Panel discusses key Kansas voter information ahead of 2020 elections
photo by: Conner Mitchell
Updated at 10:44 a.m. Wednesday
As final votes were being cast in Super Tuesday presidential primary contests across the country, a panel discussion at the University of Kansas highlighted important trends and tips that voters in the Sunflower State should be aware of as the 2020 election season begins to unfold.
Chief among those details was how to be civically engaged in the sometimes confusing world of bureaucracy and misinformation.
Alejandro Rangel-Lopez, a KU student from Dodge City, detailed the struggles his hometown faced in recent years over a lack of voting access for minority communities — an issue that has been a focus of national media attention and lawsuits.
“We rely on our elected officials to make the right choices,” Rangel-Lopez said. “(Dodge City’s) story isn’t unique by any means. People from Georgia to North Dakota to Texas and even in our home state have made it more difficult for our citizens to vote.”
Kelly Whitten, KU’s state relations representative, said the first steps in navigating those difficulties come from engaging with local and state elected officials.
Whitten said said she’s “encouraging people to take the time in August, when turnout is a lot less” and people can make more of an impact for their preferred candidate.
Patrick Miller, a KU professor of political science, spoke on the effect a low young voter turnout has both in Kansas and across the country. Even as Bernie Sanders — a candidate well-known for his young base — leads the 2020 Democratic field for president, young voter turnout is down across the states that have already cast ballots, Miller said.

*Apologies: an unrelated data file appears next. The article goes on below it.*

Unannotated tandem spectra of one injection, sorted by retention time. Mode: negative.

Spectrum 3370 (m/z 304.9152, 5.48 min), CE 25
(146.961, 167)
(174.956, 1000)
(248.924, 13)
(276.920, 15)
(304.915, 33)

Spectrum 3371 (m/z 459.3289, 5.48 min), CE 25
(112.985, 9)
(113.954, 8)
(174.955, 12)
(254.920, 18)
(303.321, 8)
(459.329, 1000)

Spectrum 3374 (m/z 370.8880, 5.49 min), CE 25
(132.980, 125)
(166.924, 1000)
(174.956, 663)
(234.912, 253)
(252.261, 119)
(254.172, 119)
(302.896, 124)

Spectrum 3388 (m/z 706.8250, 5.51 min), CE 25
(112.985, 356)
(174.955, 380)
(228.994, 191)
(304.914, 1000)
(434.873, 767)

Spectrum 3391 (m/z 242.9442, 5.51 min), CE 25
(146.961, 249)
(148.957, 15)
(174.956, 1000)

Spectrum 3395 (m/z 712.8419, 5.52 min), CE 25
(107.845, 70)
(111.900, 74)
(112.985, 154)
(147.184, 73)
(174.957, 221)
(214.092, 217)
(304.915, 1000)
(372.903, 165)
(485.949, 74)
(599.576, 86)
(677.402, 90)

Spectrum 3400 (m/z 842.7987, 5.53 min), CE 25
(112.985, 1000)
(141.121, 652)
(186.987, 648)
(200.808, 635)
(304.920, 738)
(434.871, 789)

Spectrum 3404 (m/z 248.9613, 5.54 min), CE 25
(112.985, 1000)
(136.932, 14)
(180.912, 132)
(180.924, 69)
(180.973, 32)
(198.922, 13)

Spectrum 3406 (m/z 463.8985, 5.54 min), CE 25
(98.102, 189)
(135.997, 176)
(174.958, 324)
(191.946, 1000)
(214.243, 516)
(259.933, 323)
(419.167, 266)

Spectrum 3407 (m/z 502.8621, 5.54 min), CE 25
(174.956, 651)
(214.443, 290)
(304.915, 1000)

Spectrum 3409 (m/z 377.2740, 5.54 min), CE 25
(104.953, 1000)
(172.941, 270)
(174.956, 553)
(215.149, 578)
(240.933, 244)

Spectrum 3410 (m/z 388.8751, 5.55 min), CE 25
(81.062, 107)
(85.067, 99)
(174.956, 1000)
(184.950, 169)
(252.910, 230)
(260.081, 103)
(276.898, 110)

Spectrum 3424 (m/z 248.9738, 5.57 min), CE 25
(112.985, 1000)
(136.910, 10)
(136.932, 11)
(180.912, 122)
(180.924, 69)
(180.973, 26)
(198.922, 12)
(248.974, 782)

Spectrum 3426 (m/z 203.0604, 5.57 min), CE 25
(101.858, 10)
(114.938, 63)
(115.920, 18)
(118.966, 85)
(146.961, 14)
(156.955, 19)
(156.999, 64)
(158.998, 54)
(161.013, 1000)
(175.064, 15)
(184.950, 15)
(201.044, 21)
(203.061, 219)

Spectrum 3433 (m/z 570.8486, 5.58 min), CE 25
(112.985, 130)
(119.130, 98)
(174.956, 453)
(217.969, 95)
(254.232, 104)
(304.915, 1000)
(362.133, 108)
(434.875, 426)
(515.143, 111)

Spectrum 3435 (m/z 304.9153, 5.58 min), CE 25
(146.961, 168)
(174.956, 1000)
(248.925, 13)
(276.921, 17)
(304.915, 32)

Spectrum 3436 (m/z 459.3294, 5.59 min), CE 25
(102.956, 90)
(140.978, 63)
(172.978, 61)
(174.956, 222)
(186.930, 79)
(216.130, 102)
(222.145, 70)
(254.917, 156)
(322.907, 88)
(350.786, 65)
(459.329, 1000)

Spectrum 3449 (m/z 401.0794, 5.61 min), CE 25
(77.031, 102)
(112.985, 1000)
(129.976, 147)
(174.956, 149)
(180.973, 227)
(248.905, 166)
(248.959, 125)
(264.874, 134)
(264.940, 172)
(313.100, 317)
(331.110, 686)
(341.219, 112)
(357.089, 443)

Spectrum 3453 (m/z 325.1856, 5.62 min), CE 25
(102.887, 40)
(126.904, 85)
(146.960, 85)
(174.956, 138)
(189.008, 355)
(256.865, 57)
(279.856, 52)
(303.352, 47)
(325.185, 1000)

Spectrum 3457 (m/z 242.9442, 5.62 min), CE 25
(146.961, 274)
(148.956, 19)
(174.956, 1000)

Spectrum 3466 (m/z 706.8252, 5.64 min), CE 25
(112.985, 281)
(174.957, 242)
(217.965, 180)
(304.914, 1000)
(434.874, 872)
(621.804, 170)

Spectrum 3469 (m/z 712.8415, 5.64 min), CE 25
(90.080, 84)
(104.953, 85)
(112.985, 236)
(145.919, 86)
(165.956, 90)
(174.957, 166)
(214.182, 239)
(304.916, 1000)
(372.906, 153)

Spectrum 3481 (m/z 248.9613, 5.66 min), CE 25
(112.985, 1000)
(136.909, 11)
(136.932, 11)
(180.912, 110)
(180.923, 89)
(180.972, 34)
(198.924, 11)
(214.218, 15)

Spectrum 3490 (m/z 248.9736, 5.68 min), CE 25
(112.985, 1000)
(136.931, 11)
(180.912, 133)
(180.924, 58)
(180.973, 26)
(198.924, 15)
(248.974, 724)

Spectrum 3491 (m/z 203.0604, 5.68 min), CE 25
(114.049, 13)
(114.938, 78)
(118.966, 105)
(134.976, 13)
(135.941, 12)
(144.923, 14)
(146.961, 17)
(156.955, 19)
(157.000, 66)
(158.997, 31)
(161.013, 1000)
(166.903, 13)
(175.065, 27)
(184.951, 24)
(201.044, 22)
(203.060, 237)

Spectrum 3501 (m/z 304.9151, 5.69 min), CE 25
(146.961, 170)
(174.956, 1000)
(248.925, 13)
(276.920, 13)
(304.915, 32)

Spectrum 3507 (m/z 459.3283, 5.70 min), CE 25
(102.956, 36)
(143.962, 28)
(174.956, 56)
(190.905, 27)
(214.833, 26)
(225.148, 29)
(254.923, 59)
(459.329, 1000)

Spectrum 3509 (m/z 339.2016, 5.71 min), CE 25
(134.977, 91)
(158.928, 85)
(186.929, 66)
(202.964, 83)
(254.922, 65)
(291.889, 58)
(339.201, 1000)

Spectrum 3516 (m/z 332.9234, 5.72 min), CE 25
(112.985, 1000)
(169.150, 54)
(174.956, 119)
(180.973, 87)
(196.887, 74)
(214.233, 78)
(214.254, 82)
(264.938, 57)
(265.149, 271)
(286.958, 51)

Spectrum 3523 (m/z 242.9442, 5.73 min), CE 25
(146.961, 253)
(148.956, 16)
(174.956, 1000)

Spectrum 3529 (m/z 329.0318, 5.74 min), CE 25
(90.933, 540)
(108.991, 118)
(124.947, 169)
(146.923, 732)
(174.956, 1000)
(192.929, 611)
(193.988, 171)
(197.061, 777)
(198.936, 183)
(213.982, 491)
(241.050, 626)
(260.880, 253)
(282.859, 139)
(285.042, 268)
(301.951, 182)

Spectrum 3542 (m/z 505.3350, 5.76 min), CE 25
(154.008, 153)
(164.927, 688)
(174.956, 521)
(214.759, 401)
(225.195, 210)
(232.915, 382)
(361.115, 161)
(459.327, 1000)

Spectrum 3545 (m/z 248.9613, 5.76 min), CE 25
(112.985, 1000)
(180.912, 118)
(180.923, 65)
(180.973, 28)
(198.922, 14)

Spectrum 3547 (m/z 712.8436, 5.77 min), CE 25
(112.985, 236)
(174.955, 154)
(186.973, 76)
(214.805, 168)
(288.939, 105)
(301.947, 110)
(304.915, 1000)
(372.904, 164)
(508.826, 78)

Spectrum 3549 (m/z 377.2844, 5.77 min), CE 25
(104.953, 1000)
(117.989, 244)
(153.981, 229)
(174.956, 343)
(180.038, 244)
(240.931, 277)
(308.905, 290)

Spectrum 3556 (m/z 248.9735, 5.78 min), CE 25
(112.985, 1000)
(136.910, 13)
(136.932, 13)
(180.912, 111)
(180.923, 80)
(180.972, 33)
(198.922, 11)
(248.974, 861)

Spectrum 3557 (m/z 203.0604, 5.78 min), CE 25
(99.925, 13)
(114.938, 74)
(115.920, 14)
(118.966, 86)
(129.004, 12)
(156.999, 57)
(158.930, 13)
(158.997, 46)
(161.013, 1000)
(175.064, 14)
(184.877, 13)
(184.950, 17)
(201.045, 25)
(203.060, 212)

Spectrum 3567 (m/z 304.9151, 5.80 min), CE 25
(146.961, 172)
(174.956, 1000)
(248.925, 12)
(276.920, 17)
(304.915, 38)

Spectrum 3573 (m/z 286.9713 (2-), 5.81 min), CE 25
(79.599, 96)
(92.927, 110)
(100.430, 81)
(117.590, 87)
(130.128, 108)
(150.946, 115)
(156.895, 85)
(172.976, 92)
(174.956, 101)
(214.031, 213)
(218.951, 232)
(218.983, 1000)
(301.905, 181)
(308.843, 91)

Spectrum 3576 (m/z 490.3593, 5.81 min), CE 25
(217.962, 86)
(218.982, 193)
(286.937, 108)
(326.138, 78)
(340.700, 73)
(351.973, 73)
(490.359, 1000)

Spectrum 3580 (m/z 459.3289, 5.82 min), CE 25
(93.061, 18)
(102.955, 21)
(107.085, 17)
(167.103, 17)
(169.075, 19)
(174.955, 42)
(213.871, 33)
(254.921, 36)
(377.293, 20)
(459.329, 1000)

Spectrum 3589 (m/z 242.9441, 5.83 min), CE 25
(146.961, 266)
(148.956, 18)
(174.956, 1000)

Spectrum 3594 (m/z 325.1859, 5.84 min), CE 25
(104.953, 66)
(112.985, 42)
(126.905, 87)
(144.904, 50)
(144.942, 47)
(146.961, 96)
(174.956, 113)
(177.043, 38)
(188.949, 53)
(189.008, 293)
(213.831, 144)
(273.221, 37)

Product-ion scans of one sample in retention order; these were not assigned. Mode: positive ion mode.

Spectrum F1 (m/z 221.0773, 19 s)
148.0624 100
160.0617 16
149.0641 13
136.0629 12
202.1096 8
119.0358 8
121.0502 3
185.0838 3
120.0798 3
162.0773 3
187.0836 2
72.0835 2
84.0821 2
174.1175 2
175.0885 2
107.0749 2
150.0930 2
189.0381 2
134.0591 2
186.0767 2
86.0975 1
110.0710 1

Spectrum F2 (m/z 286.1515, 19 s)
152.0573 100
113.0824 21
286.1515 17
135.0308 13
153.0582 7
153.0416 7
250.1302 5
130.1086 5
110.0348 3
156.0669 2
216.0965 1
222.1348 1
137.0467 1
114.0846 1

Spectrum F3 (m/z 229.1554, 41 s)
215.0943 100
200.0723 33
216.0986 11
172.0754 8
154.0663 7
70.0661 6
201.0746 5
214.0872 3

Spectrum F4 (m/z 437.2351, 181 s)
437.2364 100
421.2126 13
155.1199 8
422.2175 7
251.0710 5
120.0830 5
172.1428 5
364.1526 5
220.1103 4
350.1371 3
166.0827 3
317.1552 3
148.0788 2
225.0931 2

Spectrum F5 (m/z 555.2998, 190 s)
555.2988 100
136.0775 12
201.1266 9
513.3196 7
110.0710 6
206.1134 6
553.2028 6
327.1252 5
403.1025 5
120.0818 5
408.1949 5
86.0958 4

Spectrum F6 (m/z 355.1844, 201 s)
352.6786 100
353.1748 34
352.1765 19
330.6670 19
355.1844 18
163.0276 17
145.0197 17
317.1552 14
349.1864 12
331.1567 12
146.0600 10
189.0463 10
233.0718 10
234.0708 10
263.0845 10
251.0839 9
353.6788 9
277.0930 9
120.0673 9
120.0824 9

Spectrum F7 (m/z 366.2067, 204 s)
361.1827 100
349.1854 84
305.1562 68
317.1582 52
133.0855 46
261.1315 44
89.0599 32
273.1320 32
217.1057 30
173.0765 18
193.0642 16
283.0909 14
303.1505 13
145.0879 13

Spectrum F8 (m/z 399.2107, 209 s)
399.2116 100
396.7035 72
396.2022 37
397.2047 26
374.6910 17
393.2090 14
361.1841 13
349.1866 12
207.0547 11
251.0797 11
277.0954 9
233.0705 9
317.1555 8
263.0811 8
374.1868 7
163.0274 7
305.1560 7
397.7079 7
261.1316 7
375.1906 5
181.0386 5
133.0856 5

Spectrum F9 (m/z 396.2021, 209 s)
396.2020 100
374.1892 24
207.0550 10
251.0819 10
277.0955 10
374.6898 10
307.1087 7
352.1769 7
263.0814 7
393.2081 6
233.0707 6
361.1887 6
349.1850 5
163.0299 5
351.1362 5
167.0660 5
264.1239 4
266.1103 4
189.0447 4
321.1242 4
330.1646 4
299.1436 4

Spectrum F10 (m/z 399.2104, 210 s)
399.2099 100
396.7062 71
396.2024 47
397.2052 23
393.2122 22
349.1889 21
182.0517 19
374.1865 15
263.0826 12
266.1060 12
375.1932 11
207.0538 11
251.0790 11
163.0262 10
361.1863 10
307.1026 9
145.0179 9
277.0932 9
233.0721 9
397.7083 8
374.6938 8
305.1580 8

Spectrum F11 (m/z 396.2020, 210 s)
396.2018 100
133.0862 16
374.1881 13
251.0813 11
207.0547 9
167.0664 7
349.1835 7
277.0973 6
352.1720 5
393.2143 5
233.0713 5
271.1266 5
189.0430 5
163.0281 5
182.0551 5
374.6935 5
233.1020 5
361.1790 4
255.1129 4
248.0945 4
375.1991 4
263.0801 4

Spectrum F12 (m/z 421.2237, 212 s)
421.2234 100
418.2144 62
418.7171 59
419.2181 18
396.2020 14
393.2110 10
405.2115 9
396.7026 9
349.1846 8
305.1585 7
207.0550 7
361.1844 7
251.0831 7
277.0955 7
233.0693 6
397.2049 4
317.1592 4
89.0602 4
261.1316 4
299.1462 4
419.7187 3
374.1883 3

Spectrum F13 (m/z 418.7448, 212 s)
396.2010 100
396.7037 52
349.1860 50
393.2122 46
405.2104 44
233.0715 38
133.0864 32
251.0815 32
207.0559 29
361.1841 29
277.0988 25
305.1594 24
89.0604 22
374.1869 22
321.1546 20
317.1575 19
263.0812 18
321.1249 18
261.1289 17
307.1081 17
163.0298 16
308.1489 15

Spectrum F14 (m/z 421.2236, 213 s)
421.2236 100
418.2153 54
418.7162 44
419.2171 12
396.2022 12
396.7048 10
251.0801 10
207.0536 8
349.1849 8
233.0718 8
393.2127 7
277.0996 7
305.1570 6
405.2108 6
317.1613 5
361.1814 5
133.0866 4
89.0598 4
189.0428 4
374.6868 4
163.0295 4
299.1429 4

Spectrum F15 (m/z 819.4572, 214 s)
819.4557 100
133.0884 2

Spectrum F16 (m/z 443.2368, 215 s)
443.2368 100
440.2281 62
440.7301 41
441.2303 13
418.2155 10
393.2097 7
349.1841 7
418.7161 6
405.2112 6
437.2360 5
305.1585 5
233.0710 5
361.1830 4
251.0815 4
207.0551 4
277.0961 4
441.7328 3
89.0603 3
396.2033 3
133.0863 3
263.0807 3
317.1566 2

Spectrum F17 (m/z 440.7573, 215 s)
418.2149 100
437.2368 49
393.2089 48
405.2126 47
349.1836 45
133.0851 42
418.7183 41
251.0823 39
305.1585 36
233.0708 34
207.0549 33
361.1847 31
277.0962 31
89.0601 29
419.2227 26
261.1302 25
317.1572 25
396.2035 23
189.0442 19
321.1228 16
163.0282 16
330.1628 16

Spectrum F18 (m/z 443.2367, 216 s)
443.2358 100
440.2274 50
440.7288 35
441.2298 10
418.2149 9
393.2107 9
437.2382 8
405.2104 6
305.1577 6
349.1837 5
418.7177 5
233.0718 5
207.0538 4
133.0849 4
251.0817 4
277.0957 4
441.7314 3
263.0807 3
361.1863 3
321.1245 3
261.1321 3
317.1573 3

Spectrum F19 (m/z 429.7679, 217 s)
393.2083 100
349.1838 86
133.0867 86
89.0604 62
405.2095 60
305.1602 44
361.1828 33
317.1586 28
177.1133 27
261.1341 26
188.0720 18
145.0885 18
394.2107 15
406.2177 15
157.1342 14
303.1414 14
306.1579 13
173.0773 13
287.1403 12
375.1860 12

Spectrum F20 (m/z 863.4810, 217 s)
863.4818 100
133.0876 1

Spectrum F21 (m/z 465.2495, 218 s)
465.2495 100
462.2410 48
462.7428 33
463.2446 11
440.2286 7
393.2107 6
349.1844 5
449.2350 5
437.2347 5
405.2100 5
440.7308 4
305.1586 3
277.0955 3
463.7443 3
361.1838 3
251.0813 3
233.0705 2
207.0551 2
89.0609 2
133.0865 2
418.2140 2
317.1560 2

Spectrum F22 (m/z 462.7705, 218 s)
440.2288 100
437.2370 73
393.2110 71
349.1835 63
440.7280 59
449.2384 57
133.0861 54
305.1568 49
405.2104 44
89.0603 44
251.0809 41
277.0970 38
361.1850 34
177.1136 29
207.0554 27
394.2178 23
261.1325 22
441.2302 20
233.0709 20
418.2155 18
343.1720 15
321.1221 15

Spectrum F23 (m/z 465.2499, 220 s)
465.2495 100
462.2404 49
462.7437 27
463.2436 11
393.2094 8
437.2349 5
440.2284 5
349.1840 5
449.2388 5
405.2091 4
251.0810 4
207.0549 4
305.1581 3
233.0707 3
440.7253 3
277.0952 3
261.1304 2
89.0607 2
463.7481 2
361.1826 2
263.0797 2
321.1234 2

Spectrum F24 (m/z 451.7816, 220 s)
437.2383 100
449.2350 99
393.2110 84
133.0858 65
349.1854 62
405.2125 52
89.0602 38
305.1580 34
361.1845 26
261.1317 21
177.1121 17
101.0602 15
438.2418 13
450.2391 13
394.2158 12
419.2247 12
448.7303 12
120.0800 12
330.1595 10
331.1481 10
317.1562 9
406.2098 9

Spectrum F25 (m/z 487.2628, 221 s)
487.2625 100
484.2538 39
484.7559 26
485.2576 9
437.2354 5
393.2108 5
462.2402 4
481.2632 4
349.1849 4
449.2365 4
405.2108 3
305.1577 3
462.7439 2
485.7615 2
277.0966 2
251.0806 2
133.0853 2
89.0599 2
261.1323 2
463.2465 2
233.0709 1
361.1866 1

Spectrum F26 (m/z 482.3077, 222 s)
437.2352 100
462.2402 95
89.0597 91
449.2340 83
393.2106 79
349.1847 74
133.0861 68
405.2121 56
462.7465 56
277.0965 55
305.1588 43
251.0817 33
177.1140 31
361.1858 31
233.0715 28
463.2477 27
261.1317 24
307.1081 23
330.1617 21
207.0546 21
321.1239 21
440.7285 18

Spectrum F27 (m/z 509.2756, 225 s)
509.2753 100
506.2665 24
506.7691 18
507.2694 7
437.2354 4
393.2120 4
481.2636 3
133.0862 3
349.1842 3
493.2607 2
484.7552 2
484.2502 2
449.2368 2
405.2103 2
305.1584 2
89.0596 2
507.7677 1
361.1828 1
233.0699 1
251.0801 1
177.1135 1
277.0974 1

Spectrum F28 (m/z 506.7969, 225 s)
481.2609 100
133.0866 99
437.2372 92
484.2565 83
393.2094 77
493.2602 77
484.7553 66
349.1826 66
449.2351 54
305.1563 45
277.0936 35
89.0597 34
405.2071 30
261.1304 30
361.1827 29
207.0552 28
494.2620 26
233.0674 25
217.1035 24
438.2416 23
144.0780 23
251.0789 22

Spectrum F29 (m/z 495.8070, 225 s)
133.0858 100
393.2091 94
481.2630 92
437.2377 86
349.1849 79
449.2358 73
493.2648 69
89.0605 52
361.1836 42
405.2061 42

“Younger people as a rule are less likely to vote. If you aren’t participating, don’t complain when your tuition goes up (for example),” he said. “The barriers (other panelists have detailed) need to come down, but one thing we can learn from states that have removed barriers to voting is that if you build it they won’t necessarily come.”
Douglas County Clerk Jamie Shew, the county’s top election officer, gave panel attendees some information to keep in mind as the state election season moves into full swing:
• The Kansas Democratic presidential primary is May 2. You must be a registered Democrat to vote, and you must be registered at least 21 days before the election.
• Kansas’ primaries for nonpresidential races are Aug. 4.
• The general election is Nov. 3.
• The deadline to change your party affiliation before the August primaries is June 1, and your party registration is then locked in until Sept. 1.
• Voters who are 17 but will be 18 by an election day are eligible to register.
• Voters cannot be registered as an independent and vote in a Kansas primary.
• To vote in Kansas, you need a valid photo ID. The address on the ID does not have to match what’s in the state voter database. Douglas County provides a free photo ID, if needed.
• Advance voting in the fall begins 20 days before the November general election. Mail-in ballots, which must be requested by the Tuesday prior to an election, will count as long as they are postmarked by election day and are received by the Friday following the election.
Editor’s note: This story has been updated to correct the days by which mail-in ballots must be postmarked and received.